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Garrison Keillor—author, screenwriter, musician, actor and host of one of the nation's most popular live variety radio shows, A Prairie Home Companion—was presented the 2007 John Steinbeck Award at the Marin Veterans' Memorial Auditorium in San Rafael, California on Tuesday, September 25. The award was presented by author Thomas Steinbeck, John Steinbeck's son, on behalf of San José State University's Martha Heasley Cox Center for Steinbeck Studies and the National Steinbeck Center museum in Salinas.
According to Thomas Steinbeck, his father once said, "The basic responsibility of all committed artists must be to remind people of their own inherent and unwavering humanity, and to do so without critical bias. The artist must learn to rely upon and nurture empathy and compassion, and do so with a joyful heart." Thomas Steinbeck went on to say that "Garrison Keillor is our choice for the Steinbeck Award because he more than fulfills these criteria. What John Steinbeck once observed of Samuel Clemens is also true of this year's recipient: 'He is one of America's greatest treasures because he is first and foremost a man of the people, by the people, and for the people.'" On stage, when he gave the award to Keillor, Steinbeck added that his father believed the author's calling was "to remind us of our humanity" and that no one deserved the award more than Keillor.
In 1996 the Center for Steinbeck Studies created the annual Steinbeck Award, calling it "In the Souls of the People." That phrase, from chapter twenty-five of The Grapes of Wrath, captures the writer's enduring legacy as an engaged artist. From the 1930s [End Page 89] on he wrote about "the people," his heart open to the longing, loneliness, despair and triumph of those on the edges. Americans were his people, and his last book, America and Americans (1966) expresses his enduring love for a democratic nation. The award is given to writers and artists whose work captures the spirit of Steinbeck's empathy, commitment to democratic values, and belief in the dignity of the common man. Past recipients of the Steinbeck Award include Bruce Springsteen, Arthur Miller, Jackson Browne, Studs Terkel, Joan Baez, Sean Penn and John Sayles.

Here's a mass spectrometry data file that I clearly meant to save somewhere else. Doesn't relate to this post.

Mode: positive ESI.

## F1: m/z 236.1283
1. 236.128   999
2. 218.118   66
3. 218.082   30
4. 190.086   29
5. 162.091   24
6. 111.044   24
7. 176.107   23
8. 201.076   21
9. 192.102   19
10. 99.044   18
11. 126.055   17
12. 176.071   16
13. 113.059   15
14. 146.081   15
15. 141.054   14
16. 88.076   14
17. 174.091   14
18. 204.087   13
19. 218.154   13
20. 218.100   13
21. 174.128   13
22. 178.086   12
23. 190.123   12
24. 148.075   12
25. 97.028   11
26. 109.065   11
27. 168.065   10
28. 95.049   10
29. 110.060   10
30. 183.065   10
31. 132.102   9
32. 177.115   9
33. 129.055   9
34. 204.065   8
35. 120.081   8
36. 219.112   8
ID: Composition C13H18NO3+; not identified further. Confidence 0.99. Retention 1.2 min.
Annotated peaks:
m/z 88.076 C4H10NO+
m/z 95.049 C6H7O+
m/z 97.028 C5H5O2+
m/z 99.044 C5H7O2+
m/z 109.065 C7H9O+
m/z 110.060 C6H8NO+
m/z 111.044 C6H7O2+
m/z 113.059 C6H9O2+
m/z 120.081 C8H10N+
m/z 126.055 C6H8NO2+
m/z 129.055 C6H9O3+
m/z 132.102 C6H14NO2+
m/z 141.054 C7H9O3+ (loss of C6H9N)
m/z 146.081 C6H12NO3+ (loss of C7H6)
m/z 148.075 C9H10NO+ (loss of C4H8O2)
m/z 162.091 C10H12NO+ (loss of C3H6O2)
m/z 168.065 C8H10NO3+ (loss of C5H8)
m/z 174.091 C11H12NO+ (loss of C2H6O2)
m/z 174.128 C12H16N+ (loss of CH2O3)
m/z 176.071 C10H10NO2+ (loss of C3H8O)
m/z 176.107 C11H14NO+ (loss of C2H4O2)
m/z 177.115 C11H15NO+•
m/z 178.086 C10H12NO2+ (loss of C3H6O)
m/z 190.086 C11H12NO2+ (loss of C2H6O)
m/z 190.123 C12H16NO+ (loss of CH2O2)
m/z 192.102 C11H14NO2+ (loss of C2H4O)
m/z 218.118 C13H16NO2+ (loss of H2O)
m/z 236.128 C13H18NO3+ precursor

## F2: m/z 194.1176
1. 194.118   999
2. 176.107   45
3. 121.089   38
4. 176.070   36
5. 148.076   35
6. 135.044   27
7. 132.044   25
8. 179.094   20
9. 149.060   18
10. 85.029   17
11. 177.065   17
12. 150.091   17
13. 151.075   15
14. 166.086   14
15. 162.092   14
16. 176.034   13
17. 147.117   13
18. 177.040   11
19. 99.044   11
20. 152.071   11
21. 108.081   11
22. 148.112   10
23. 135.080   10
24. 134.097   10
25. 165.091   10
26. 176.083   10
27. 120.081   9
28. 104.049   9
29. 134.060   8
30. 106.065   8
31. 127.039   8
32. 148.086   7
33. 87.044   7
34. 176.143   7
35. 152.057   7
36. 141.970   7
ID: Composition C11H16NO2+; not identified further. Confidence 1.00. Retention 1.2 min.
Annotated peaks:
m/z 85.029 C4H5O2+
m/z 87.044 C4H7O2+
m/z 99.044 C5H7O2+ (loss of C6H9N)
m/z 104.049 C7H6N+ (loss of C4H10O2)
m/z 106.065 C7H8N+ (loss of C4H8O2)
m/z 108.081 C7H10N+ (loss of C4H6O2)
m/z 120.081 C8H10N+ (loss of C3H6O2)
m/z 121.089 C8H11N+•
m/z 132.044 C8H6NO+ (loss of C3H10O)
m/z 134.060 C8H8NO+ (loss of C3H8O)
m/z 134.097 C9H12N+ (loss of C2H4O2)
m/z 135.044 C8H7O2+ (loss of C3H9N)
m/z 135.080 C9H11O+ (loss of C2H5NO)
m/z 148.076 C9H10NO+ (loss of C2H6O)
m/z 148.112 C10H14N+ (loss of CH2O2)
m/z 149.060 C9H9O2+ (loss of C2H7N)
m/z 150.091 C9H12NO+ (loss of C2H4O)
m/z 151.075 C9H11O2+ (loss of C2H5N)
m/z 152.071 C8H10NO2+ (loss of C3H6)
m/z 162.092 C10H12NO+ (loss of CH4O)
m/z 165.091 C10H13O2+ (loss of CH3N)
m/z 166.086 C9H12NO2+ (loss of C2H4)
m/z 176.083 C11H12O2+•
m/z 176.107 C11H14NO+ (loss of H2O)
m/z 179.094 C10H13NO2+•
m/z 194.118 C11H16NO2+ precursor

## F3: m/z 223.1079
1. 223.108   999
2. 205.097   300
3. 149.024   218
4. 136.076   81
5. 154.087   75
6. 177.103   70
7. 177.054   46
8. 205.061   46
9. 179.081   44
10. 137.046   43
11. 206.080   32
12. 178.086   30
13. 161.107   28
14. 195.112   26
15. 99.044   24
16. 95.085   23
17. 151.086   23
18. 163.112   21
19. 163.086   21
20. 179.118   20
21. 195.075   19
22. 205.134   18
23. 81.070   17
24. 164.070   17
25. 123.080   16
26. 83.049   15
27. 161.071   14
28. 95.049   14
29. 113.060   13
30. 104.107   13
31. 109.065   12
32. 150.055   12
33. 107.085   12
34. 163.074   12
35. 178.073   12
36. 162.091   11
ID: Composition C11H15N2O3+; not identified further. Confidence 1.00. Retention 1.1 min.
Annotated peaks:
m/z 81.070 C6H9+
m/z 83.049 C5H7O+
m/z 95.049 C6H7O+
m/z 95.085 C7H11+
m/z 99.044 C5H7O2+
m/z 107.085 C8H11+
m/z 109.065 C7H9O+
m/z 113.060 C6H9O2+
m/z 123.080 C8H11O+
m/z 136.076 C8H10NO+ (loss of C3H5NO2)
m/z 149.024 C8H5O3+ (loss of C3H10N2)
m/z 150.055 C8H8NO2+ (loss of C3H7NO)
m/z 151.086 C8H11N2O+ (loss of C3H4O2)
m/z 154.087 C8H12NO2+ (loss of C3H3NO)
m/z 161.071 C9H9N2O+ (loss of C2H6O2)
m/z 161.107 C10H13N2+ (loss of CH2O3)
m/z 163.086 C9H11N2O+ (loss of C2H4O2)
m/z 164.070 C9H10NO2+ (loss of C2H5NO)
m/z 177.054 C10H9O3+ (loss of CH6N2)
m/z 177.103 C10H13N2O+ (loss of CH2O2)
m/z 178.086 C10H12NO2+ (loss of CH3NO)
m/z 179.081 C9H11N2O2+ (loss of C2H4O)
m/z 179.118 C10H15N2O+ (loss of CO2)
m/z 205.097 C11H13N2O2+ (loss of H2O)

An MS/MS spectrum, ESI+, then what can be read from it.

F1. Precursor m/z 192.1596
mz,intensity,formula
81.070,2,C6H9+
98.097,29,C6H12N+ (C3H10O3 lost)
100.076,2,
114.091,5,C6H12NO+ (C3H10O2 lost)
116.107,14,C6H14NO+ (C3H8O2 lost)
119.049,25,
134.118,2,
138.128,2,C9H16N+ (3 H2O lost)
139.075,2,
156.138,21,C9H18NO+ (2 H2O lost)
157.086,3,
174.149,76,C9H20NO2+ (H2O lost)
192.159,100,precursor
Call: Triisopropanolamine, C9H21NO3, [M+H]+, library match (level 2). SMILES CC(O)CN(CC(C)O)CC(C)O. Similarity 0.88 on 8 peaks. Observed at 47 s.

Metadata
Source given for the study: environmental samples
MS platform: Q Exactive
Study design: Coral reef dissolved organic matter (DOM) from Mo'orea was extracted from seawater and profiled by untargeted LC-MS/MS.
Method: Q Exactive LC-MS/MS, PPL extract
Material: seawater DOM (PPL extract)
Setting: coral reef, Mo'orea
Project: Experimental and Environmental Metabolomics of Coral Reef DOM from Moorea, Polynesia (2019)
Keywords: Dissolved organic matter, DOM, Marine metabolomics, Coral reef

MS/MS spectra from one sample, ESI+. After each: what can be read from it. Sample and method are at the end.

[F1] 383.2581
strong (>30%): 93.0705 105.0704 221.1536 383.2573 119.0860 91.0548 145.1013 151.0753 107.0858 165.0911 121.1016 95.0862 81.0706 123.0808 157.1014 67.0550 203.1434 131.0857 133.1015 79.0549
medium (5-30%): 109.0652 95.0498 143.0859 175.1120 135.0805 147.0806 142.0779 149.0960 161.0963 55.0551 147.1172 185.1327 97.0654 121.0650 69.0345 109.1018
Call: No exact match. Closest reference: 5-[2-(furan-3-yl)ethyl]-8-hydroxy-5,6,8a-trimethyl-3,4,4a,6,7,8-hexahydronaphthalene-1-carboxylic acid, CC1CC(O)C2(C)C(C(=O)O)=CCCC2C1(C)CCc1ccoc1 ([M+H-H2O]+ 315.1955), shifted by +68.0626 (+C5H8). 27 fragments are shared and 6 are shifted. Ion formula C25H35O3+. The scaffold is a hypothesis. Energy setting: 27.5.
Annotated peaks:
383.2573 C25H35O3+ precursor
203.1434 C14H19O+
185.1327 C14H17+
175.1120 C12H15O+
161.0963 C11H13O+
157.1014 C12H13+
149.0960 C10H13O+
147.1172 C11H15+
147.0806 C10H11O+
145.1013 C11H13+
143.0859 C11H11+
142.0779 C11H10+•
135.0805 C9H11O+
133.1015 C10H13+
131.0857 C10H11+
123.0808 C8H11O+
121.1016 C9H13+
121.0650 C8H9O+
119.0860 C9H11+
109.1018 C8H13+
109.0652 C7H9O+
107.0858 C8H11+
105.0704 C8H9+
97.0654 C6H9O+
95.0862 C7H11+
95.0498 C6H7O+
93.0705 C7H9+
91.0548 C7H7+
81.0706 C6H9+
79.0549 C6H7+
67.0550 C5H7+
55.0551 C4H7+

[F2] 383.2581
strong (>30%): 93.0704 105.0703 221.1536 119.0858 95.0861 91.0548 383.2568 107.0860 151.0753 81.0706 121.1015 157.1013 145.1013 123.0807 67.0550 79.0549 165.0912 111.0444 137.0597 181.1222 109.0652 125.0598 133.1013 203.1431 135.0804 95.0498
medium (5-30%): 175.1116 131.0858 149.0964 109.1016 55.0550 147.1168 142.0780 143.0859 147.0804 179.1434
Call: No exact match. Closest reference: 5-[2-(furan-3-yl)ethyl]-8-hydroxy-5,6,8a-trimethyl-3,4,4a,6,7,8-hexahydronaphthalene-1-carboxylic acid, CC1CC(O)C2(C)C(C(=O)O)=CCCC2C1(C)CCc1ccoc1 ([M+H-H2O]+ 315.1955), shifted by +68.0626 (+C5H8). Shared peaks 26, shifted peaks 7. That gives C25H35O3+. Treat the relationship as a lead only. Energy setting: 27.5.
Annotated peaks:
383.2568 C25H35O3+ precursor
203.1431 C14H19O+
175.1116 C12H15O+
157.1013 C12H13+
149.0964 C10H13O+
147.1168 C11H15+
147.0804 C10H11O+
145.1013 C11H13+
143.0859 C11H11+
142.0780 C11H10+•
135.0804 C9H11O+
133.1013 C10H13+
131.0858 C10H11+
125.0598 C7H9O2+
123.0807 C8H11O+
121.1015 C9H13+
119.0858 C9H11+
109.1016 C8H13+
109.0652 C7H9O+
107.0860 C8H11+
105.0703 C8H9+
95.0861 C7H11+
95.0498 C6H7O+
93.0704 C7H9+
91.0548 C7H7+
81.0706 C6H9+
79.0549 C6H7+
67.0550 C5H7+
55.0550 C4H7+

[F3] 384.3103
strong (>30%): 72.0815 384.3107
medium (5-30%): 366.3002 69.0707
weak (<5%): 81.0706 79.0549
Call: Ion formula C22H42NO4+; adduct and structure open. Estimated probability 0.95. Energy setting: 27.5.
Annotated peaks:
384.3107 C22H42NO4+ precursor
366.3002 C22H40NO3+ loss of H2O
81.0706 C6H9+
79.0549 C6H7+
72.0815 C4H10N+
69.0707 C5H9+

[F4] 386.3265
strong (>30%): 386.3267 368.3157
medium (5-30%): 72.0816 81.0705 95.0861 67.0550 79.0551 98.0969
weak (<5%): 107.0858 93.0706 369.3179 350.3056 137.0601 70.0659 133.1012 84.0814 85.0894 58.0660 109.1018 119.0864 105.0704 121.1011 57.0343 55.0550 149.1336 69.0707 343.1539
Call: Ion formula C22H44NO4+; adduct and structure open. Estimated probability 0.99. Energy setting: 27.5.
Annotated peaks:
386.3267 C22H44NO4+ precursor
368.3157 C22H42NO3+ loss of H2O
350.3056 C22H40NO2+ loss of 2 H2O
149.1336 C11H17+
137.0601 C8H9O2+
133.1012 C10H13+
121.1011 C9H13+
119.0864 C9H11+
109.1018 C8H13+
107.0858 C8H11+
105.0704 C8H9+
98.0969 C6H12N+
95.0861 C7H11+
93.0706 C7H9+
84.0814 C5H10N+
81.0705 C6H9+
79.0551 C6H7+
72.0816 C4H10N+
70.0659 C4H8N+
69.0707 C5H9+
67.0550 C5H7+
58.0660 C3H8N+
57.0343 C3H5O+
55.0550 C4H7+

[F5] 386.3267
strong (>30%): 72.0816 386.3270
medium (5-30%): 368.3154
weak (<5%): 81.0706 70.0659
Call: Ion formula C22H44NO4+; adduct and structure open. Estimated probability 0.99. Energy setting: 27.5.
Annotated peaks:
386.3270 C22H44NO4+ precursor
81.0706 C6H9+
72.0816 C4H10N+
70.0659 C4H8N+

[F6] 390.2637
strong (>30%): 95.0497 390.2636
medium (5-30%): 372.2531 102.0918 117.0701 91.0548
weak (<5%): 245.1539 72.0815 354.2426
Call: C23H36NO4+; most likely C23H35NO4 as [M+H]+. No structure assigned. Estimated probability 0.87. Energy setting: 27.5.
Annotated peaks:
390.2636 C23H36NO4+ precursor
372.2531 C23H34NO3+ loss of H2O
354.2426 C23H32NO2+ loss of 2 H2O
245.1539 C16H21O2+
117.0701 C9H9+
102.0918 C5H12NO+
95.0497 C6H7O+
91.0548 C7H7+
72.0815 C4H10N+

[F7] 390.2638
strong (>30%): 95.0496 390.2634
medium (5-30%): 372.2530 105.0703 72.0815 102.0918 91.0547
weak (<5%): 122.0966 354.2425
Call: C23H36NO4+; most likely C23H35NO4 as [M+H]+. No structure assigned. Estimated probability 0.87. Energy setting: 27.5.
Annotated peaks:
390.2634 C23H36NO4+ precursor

Keillor, 65, has hosted A Prairie Home Companion since the show was founded in 1974, and he wrote the screenplay for the recent major motion picture by the same name. He is also the author of more than a dozen books, including Lake Wobegon Days, The Book of Guys, Love Me, Homegrown Democrat , and most recently, Pontoon. Much of Keillor's work consists of stories about ordinary people in an imaginary town he calls Lake Wobegon, Minnesota, Keillor's home state.
"In his narratives," the Los Angeles Times said in a book review, "the things we hope are true about life are confirmed: Those who preach holier-than-thou homilies will fall on their face; the hardworking farmer and his hard-working wife will be rewarded, even if it's only in a smallish sort of way; and the kids of Lake Wobegon will grow up to be, if not what their parents dream of, at least decent human beings. Keillor's Minnesota is a place where money is not needed to buy happiness and a little backbone goes a long way."1
Find more on the award and the Center for Steinbeck Studies at steinbeck.sjsu.edu. For more on the National Steinbeck Center, check www.steinbeck.org.
1. Bernadette Murphy "Daily Book Review" Los Angeles Times, September 4, 2007: http://www.latimes.com/entertainment/la-et-Book4sep04,0,6915823.story?coll=la-headlines-calendar.